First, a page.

Differences Between Montessori and Traditional Education
Respect for individual differences
Self-motivation and child-oriented learning process
Multi-age grouping whereby students learn “horizontally” from observation of other people’s work, directly or indirectly
Students learn at their own pace, free to complete a project or pursue a subject as deeply as they wish and according to personal enthusiasm.
Students learn by practicing their subject matters while in school with the supervision and assistance of the teacher as needed.
Students make use of the classroom as a library or resource room for their projects, thus they are not restricted for long hours and tire less.
Knowledge is acquired through the use of concrete materials scientifically designed to enhance conceptual thinking and lead to abstraction linked to reality.
Testing is built into the method as the third period of a “three period lesson” for any subject studied. Testing aims at self-correction and repetition for the purpose of reaching competence.
Pressure to conform
Emphasis on grades, punishment, or rewards as motivating factors
Students grouped chronologically to suit teachers’ pre-planned class lessons
Students change classes or attend lessons all at the same time – subjects are taught in lecture form and practice is done at home.
Students must practice on their own and be graded on large amount of “busy work” or homework that may be done diligently or without close monitoring.
Students work at desks or passively sit at desks to listen to lectures for long periods. They tire easily and require frequent breaks in the schedule. The class period is thus broken down in small units, none of which is enough for serious study and depth of concentration.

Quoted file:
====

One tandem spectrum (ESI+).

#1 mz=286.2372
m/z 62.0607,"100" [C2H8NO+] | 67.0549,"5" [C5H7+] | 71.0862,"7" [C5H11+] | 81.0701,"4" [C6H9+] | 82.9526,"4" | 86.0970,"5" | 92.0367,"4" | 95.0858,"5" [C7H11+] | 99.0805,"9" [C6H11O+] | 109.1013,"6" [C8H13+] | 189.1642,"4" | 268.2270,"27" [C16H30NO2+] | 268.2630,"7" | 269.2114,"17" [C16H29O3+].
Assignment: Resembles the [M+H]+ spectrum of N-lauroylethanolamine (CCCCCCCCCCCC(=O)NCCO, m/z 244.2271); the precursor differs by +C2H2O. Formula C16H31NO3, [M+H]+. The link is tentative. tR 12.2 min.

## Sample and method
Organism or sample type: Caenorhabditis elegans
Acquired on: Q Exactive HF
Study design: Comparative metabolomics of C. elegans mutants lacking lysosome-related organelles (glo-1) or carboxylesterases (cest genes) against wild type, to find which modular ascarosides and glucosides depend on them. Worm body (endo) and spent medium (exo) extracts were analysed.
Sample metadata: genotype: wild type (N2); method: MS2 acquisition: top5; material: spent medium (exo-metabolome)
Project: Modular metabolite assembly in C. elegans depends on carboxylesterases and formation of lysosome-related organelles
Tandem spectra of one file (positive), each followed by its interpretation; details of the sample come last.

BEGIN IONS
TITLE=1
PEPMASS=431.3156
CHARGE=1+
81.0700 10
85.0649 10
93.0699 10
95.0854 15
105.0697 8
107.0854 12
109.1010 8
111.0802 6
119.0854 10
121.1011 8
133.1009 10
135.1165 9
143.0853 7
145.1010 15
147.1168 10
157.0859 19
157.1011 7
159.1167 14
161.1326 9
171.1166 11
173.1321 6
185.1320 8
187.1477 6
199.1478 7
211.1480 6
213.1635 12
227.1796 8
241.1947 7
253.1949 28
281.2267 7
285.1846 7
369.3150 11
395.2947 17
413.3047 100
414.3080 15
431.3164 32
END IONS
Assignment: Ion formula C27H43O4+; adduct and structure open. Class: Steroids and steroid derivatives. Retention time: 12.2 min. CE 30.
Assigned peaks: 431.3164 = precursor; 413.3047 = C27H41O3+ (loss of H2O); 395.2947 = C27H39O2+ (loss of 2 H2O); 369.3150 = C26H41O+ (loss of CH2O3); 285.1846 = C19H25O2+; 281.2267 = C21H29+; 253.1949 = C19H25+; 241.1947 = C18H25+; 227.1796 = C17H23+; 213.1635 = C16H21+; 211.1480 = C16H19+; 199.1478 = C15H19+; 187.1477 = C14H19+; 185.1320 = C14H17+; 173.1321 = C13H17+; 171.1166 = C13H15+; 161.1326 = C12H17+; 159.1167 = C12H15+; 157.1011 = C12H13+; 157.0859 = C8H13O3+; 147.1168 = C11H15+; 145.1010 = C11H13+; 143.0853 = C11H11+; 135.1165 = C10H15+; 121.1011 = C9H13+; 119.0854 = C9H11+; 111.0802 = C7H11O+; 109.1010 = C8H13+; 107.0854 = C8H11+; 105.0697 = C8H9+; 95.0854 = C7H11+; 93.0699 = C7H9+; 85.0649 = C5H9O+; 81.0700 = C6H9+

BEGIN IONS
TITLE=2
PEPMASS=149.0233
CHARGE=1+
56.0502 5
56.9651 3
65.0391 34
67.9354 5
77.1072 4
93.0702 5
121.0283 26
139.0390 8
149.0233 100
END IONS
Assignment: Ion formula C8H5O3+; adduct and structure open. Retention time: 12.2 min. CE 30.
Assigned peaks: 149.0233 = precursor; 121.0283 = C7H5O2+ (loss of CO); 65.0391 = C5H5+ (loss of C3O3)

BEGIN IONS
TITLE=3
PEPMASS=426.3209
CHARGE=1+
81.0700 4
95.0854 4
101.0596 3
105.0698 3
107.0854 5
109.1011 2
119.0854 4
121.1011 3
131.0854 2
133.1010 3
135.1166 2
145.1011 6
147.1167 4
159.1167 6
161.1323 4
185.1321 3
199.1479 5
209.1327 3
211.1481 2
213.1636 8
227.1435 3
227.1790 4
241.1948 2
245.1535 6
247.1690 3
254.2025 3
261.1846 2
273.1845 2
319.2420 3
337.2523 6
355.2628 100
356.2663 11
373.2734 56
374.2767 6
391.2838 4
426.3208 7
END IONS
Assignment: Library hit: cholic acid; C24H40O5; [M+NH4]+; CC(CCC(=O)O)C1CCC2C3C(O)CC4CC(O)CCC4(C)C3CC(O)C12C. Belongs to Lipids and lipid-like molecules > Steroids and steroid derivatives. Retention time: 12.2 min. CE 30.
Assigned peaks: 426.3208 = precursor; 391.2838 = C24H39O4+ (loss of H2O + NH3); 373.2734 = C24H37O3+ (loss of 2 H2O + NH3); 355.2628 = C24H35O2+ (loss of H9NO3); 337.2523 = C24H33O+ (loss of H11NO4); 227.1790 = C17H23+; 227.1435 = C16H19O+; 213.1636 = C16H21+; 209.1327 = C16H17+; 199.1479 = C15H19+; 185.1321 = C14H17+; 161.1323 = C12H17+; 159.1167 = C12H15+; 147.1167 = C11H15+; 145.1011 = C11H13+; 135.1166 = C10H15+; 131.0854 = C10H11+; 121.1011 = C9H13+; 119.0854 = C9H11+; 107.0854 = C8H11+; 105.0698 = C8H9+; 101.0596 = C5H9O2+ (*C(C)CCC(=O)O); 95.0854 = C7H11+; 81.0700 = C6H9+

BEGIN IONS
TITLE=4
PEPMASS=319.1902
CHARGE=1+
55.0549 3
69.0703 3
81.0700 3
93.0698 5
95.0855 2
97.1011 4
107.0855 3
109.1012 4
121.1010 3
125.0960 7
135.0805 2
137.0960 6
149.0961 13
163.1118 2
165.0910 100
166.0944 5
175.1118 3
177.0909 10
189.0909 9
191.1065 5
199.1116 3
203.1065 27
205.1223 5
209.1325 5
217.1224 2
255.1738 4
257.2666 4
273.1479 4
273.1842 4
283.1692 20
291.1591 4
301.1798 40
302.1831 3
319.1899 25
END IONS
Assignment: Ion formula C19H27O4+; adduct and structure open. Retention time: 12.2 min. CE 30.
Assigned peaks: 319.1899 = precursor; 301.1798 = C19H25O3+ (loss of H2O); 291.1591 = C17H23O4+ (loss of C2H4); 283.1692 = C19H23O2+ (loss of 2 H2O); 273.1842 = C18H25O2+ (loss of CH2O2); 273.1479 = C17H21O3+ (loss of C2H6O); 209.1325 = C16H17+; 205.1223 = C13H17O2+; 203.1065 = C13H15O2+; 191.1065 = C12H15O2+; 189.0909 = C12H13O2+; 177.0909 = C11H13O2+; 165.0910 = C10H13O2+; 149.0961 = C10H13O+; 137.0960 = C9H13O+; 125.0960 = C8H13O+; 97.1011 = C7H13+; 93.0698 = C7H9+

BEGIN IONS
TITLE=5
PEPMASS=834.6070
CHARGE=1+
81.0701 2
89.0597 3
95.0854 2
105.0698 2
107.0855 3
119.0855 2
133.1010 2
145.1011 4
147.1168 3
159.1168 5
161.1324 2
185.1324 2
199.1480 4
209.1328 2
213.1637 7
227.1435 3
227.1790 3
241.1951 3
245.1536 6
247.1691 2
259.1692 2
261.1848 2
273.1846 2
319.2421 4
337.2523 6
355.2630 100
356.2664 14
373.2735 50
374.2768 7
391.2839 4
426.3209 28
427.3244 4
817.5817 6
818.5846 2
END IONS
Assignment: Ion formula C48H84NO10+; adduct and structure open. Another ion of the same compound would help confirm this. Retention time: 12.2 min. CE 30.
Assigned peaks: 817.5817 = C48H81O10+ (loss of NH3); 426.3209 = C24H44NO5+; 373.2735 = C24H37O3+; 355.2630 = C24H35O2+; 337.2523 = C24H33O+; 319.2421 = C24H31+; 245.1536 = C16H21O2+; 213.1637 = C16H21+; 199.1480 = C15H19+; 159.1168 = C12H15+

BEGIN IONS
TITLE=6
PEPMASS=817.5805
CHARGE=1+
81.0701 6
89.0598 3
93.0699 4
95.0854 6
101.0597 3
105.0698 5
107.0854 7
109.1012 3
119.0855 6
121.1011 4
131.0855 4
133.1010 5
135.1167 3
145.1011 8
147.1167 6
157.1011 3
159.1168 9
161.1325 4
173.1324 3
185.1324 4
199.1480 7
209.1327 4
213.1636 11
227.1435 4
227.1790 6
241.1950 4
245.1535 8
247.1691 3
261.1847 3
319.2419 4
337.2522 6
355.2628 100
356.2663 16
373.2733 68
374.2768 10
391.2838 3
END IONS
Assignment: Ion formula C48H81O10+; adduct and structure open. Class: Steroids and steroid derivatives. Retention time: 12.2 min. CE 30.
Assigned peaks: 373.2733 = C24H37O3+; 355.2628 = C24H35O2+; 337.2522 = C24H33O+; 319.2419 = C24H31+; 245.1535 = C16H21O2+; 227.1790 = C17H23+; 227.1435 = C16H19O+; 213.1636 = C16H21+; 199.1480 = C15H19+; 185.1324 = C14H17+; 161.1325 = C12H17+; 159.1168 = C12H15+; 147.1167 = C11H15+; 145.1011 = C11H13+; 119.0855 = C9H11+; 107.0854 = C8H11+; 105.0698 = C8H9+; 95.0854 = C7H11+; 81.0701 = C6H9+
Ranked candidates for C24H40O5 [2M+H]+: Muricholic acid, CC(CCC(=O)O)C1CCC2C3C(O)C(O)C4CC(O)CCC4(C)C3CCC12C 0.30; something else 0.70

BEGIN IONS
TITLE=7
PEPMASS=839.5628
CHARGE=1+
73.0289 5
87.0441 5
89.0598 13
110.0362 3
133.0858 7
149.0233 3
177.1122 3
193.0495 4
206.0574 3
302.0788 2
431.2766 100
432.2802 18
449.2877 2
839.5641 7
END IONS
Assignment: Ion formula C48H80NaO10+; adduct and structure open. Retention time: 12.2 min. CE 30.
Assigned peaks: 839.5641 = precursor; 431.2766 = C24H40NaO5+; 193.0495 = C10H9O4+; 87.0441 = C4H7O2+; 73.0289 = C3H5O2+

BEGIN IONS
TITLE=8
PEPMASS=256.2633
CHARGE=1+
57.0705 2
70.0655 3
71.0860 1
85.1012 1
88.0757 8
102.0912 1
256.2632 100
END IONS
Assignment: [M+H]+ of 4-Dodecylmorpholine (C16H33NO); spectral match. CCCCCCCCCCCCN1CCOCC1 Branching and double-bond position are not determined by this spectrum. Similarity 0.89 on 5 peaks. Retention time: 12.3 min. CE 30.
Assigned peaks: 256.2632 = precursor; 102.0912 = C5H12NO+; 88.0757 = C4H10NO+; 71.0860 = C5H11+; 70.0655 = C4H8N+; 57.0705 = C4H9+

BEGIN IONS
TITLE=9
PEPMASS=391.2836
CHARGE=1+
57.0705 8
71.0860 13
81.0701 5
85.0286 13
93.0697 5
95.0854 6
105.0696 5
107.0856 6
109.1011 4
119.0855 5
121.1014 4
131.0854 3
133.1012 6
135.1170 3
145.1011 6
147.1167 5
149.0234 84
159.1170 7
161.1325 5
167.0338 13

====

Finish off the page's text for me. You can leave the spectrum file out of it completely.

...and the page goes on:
Knowledge is often prompted by sheer memorization of unintelligible concepts, disconnected from the child’s experience. Students are asked to learn from abstract ideas through books even when irrelevant and beyond the child’s understanding.
Testing is designed to judge and intimidate the student. Passing a test becomes the goal while becoming competent becomes secondary. Tests can affect one’s self-esteem in a negative way.
Montessori: The world's most influential school?
By David Robson and Alessia Franco of the BBC
Explore Our Montessori Programs
18 months to 3 years old
Emphasis is placed on gross and fine motor skills, sensorial, language and social development. The environment is arranged specially for, and corresponds to, the growing developmental needs of the child.
3 to 6 years old
Our program is based on the three-year cycle, with the third year serving as the culmination of the preparatory work during the first two years. This results in exciting leaps in reading, writing and math concepts.
6 to 12 years old
At this age, the appetite of children to understand the universe and their place in it directs the elementary work toward all aspects of culture.
12 to 14 years old
Students in our Middle School program engage in a rigorous course of study and research built upon the research focus of the Elementary program.
Ages vary by program
Westside Montessori School currently offers several after-school programs. These extracurricular activities are taught by Montessori-trained faculty and screened independent providers.
18 months to 12 years old
Our summer sessions are taught by our Montessori trained faculty and include several STEAM projects.